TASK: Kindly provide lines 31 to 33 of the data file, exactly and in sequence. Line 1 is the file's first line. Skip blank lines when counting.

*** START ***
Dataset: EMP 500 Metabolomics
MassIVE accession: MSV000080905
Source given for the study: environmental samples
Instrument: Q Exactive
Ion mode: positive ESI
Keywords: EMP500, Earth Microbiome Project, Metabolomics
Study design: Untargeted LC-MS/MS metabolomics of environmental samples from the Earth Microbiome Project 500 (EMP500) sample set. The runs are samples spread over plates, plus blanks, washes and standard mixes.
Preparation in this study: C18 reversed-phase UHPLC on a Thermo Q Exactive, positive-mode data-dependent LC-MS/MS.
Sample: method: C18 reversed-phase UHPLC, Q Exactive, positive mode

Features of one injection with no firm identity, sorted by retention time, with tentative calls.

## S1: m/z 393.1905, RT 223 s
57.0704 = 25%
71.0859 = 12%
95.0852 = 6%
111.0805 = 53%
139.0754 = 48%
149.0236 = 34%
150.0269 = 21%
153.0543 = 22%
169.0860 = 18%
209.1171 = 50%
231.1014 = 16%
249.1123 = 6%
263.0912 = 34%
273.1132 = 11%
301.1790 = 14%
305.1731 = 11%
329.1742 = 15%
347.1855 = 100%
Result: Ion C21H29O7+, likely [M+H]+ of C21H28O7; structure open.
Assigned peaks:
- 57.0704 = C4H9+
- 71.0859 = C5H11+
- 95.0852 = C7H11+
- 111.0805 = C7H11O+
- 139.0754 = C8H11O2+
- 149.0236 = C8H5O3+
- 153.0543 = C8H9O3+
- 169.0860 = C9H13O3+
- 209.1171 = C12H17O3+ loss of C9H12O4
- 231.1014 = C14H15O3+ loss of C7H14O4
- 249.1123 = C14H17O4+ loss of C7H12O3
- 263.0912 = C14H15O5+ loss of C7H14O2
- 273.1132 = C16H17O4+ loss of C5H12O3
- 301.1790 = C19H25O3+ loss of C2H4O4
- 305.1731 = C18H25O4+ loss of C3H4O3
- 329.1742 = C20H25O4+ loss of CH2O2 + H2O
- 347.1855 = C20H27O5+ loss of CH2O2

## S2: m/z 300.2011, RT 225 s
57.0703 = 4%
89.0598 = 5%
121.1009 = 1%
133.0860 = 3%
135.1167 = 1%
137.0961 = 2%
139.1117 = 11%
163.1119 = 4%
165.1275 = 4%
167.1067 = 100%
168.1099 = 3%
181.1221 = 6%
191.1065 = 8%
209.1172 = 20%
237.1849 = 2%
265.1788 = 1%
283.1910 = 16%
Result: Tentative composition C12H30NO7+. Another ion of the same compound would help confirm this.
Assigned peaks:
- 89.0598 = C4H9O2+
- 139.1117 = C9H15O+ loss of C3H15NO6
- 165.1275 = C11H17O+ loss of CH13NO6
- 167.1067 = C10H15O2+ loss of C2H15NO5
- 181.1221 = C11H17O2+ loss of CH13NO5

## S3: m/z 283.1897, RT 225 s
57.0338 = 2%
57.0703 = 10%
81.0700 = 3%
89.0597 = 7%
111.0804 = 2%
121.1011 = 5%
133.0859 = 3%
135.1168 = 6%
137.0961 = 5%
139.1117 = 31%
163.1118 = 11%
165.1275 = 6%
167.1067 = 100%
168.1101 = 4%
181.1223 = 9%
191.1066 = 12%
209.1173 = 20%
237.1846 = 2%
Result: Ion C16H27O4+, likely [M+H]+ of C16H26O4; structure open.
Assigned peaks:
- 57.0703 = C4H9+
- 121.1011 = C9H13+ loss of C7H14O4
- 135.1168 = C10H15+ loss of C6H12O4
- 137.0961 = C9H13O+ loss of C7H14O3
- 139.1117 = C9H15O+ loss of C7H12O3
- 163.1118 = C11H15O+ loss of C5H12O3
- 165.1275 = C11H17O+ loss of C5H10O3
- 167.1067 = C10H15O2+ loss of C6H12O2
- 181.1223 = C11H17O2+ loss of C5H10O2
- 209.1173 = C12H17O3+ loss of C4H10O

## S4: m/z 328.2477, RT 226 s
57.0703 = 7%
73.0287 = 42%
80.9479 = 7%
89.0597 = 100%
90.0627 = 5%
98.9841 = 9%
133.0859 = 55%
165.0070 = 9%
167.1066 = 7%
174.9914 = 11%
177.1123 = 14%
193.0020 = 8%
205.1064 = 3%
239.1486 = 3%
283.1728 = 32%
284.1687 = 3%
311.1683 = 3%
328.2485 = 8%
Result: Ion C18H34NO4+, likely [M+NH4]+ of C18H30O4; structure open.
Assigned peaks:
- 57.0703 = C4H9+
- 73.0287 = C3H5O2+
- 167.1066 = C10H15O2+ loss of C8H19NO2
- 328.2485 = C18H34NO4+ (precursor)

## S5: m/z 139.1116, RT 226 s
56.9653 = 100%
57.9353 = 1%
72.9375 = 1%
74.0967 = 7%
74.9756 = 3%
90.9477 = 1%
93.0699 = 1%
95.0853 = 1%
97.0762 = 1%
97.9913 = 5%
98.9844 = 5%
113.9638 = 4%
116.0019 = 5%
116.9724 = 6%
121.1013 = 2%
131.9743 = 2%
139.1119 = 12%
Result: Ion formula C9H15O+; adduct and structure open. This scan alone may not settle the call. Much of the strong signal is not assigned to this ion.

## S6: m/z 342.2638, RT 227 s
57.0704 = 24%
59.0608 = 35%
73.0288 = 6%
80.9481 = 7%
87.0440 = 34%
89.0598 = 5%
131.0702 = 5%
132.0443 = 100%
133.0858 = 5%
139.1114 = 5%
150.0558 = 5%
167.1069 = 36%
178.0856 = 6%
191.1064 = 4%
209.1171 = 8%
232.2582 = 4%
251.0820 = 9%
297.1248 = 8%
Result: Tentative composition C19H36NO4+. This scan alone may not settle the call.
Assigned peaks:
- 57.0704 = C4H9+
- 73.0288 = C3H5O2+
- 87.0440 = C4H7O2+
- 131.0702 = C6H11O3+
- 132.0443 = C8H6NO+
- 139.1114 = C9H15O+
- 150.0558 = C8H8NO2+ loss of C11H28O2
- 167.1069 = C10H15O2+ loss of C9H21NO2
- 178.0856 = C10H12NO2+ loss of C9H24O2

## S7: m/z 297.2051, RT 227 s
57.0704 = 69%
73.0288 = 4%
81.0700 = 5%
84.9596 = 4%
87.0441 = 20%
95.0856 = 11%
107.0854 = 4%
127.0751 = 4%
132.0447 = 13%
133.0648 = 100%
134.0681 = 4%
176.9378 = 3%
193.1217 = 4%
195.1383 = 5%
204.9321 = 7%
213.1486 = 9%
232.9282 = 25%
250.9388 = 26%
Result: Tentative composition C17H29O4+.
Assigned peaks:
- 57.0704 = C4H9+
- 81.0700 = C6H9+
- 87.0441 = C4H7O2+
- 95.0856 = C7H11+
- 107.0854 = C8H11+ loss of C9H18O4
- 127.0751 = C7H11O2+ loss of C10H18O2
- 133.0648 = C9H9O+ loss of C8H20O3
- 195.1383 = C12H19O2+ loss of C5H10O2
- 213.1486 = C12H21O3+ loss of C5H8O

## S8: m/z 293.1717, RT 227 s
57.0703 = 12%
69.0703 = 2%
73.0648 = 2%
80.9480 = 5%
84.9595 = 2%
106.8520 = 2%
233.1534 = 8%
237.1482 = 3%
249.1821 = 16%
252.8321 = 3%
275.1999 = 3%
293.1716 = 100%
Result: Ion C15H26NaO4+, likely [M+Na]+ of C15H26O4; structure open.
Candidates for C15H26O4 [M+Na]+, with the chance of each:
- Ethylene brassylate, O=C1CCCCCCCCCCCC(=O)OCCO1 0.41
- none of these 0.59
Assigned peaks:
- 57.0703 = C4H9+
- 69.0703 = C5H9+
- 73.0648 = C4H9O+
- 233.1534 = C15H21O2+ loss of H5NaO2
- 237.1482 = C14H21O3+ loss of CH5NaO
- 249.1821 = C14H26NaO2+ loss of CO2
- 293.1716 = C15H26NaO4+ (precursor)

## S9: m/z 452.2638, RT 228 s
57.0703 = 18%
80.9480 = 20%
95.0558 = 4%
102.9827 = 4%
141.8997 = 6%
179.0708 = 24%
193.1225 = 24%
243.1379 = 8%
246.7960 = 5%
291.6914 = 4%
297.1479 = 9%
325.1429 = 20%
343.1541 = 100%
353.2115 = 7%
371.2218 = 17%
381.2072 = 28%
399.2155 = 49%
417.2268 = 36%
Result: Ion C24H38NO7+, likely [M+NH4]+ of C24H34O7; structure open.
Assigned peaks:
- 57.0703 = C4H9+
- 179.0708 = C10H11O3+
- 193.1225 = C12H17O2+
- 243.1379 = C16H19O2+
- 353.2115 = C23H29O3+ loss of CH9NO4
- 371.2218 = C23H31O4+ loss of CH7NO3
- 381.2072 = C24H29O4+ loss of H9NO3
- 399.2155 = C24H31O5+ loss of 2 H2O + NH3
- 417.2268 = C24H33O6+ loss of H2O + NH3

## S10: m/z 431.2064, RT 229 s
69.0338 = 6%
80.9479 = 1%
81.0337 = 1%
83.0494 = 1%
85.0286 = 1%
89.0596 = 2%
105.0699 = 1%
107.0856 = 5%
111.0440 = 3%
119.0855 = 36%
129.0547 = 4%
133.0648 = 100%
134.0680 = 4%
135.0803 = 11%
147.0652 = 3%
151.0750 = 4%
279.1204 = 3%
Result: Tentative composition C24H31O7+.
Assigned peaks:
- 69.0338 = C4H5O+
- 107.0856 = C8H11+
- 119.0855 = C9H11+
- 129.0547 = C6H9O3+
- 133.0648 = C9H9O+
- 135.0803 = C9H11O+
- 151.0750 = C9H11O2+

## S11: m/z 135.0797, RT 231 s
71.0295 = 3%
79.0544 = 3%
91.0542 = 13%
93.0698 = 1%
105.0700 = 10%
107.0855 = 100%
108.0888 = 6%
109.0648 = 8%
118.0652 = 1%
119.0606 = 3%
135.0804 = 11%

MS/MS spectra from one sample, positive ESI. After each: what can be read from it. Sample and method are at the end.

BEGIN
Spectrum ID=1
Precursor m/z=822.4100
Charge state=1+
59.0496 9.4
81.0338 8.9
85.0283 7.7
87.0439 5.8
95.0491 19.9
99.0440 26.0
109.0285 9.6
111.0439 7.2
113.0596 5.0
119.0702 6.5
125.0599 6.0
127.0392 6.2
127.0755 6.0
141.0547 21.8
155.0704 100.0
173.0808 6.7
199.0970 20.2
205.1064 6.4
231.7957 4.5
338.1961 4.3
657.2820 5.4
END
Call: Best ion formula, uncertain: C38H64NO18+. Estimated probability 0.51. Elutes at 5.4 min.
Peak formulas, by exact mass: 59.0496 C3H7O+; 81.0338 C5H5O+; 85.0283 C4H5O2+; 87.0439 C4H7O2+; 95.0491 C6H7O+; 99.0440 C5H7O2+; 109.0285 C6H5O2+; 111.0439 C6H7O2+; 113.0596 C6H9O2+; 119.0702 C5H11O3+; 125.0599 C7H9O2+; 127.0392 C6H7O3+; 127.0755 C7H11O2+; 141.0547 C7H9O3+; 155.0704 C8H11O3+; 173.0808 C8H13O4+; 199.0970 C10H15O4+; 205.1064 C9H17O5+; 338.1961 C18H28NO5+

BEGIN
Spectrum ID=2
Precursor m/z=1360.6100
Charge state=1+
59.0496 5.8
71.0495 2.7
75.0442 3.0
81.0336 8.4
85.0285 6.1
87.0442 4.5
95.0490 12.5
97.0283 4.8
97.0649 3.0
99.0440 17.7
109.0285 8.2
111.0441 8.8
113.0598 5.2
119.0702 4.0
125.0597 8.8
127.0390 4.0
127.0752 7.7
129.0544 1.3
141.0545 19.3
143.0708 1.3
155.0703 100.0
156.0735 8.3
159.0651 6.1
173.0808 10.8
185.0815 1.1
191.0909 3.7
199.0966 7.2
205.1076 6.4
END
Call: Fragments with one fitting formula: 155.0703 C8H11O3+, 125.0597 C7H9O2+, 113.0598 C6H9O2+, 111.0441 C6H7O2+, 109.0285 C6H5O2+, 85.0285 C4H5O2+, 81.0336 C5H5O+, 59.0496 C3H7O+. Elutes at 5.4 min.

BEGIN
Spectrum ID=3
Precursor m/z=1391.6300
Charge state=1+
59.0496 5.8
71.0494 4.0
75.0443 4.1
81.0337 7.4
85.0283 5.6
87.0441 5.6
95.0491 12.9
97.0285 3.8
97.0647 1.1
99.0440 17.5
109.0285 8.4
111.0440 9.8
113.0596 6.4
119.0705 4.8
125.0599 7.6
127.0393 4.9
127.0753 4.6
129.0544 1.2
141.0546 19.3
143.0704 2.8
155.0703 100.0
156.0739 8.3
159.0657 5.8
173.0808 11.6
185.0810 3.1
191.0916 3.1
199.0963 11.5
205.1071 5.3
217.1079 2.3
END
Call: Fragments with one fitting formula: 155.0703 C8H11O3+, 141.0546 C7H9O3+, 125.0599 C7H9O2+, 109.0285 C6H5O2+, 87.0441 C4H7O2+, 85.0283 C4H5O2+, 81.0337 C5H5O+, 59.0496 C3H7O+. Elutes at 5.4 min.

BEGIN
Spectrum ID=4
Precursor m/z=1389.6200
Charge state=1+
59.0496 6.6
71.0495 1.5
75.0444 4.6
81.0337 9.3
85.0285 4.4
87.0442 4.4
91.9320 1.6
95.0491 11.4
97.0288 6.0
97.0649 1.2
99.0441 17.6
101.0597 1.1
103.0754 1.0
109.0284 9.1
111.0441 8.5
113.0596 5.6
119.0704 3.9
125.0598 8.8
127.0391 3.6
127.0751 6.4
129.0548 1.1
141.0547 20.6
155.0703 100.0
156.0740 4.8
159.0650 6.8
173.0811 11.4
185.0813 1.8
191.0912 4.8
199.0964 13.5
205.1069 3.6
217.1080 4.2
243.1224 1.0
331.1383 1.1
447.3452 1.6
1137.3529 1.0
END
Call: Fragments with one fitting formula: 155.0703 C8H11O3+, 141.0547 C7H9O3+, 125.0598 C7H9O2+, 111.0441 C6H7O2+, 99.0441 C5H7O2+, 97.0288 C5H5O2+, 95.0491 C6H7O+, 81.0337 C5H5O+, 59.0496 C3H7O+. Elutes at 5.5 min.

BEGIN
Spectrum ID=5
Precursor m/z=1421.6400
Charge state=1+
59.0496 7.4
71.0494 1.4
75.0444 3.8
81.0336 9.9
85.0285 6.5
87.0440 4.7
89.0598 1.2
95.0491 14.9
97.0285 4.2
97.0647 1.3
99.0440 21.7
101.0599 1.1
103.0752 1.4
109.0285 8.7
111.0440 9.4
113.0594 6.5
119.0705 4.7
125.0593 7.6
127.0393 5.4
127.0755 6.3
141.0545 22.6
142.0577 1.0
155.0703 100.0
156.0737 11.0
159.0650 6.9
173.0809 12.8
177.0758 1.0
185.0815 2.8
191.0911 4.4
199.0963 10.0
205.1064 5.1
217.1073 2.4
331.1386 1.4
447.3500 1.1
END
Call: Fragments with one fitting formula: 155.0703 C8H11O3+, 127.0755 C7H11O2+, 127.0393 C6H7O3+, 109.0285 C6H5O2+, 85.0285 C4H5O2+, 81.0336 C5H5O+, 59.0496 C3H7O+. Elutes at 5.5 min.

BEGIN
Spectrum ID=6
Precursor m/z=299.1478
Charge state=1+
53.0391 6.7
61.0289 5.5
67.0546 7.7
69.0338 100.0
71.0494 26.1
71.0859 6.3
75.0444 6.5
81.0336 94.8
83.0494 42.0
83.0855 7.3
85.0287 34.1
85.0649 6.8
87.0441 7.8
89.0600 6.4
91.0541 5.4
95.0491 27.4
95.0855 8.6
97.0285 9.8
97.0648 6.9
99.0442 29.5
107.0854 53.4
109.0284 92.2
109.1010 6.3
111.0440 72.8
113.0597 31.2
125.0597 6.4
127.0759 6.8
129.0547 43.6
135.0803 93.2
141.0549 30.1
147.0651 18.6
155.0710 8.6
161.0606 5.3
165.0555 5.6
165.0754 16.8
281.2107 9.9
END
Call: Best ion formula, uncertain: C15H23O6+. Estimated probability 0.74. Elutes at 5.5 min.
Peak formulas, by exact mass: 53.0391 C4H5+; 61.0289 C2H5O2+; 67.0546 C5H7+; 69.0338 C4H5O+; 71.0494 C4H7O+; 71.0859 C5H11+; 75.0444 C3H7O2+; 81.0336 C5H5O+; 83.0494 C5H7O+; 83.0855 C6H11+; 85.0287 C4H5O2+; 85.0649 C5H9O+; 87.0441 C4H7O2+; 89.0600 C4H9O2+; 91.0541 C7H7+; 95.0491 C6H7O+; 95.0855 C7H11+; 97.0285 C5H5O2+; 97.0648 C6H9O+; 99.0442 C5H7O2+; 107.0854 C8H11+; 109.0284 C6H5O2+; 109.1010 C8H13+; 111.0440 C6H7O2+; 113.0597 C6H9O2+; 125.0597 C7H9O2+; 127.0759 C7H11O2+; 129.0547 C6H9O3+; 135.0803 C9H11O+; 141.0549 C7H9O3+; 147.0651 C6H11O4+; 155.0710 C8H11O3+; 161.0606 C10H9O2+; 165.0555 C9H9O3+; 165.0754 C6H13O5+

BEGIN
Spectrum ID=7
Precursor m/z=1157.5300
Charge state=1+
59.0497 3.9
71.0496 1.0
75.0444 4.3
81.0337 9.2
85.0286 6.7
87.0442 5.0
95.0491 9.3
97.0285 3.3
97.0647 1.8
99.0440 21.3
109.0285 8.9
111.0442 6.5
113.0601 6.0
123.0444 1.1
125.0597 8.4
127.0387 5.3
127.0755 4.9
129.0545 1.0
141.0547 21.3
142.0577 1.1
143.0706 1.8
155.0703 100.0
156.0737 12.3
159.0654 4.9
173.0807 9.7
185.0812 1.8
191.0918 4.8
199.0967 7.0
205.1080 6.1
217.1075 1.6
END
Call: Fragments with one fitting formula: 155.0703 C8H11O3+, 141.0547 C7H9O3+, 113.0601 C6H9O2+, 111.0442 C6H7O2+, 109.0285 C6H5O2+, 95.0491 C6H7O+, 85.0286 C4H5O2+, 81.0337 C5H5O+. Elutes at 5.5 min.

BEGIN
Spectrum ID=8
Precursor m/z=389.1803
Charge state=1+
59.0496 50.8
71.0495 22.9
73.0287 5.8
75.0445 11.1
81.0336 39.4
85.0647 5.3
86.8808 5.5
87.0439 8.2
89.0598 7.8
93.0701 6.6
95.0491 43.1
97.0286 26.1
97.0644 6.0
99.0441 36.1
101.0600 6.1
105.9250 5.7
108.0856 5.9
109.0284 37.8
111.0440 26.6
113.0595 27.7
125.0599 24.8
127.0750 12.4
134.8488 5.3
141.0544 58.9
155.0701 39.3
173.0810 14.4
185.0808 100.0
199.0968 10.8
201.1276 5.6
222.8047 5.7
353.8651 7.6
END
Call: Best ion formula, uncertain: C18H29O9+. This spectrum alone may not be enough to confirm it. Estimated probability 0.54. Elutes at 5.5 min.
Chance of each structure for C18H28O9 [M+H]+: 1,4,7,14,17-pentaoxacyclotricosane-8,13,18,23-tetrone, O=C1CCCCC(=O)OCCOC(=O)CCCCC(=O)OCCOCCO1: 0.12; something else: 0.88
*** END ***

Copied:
Assigned peaks:
- 57.0704 = C4H9+
- 71.0859 = C5H11+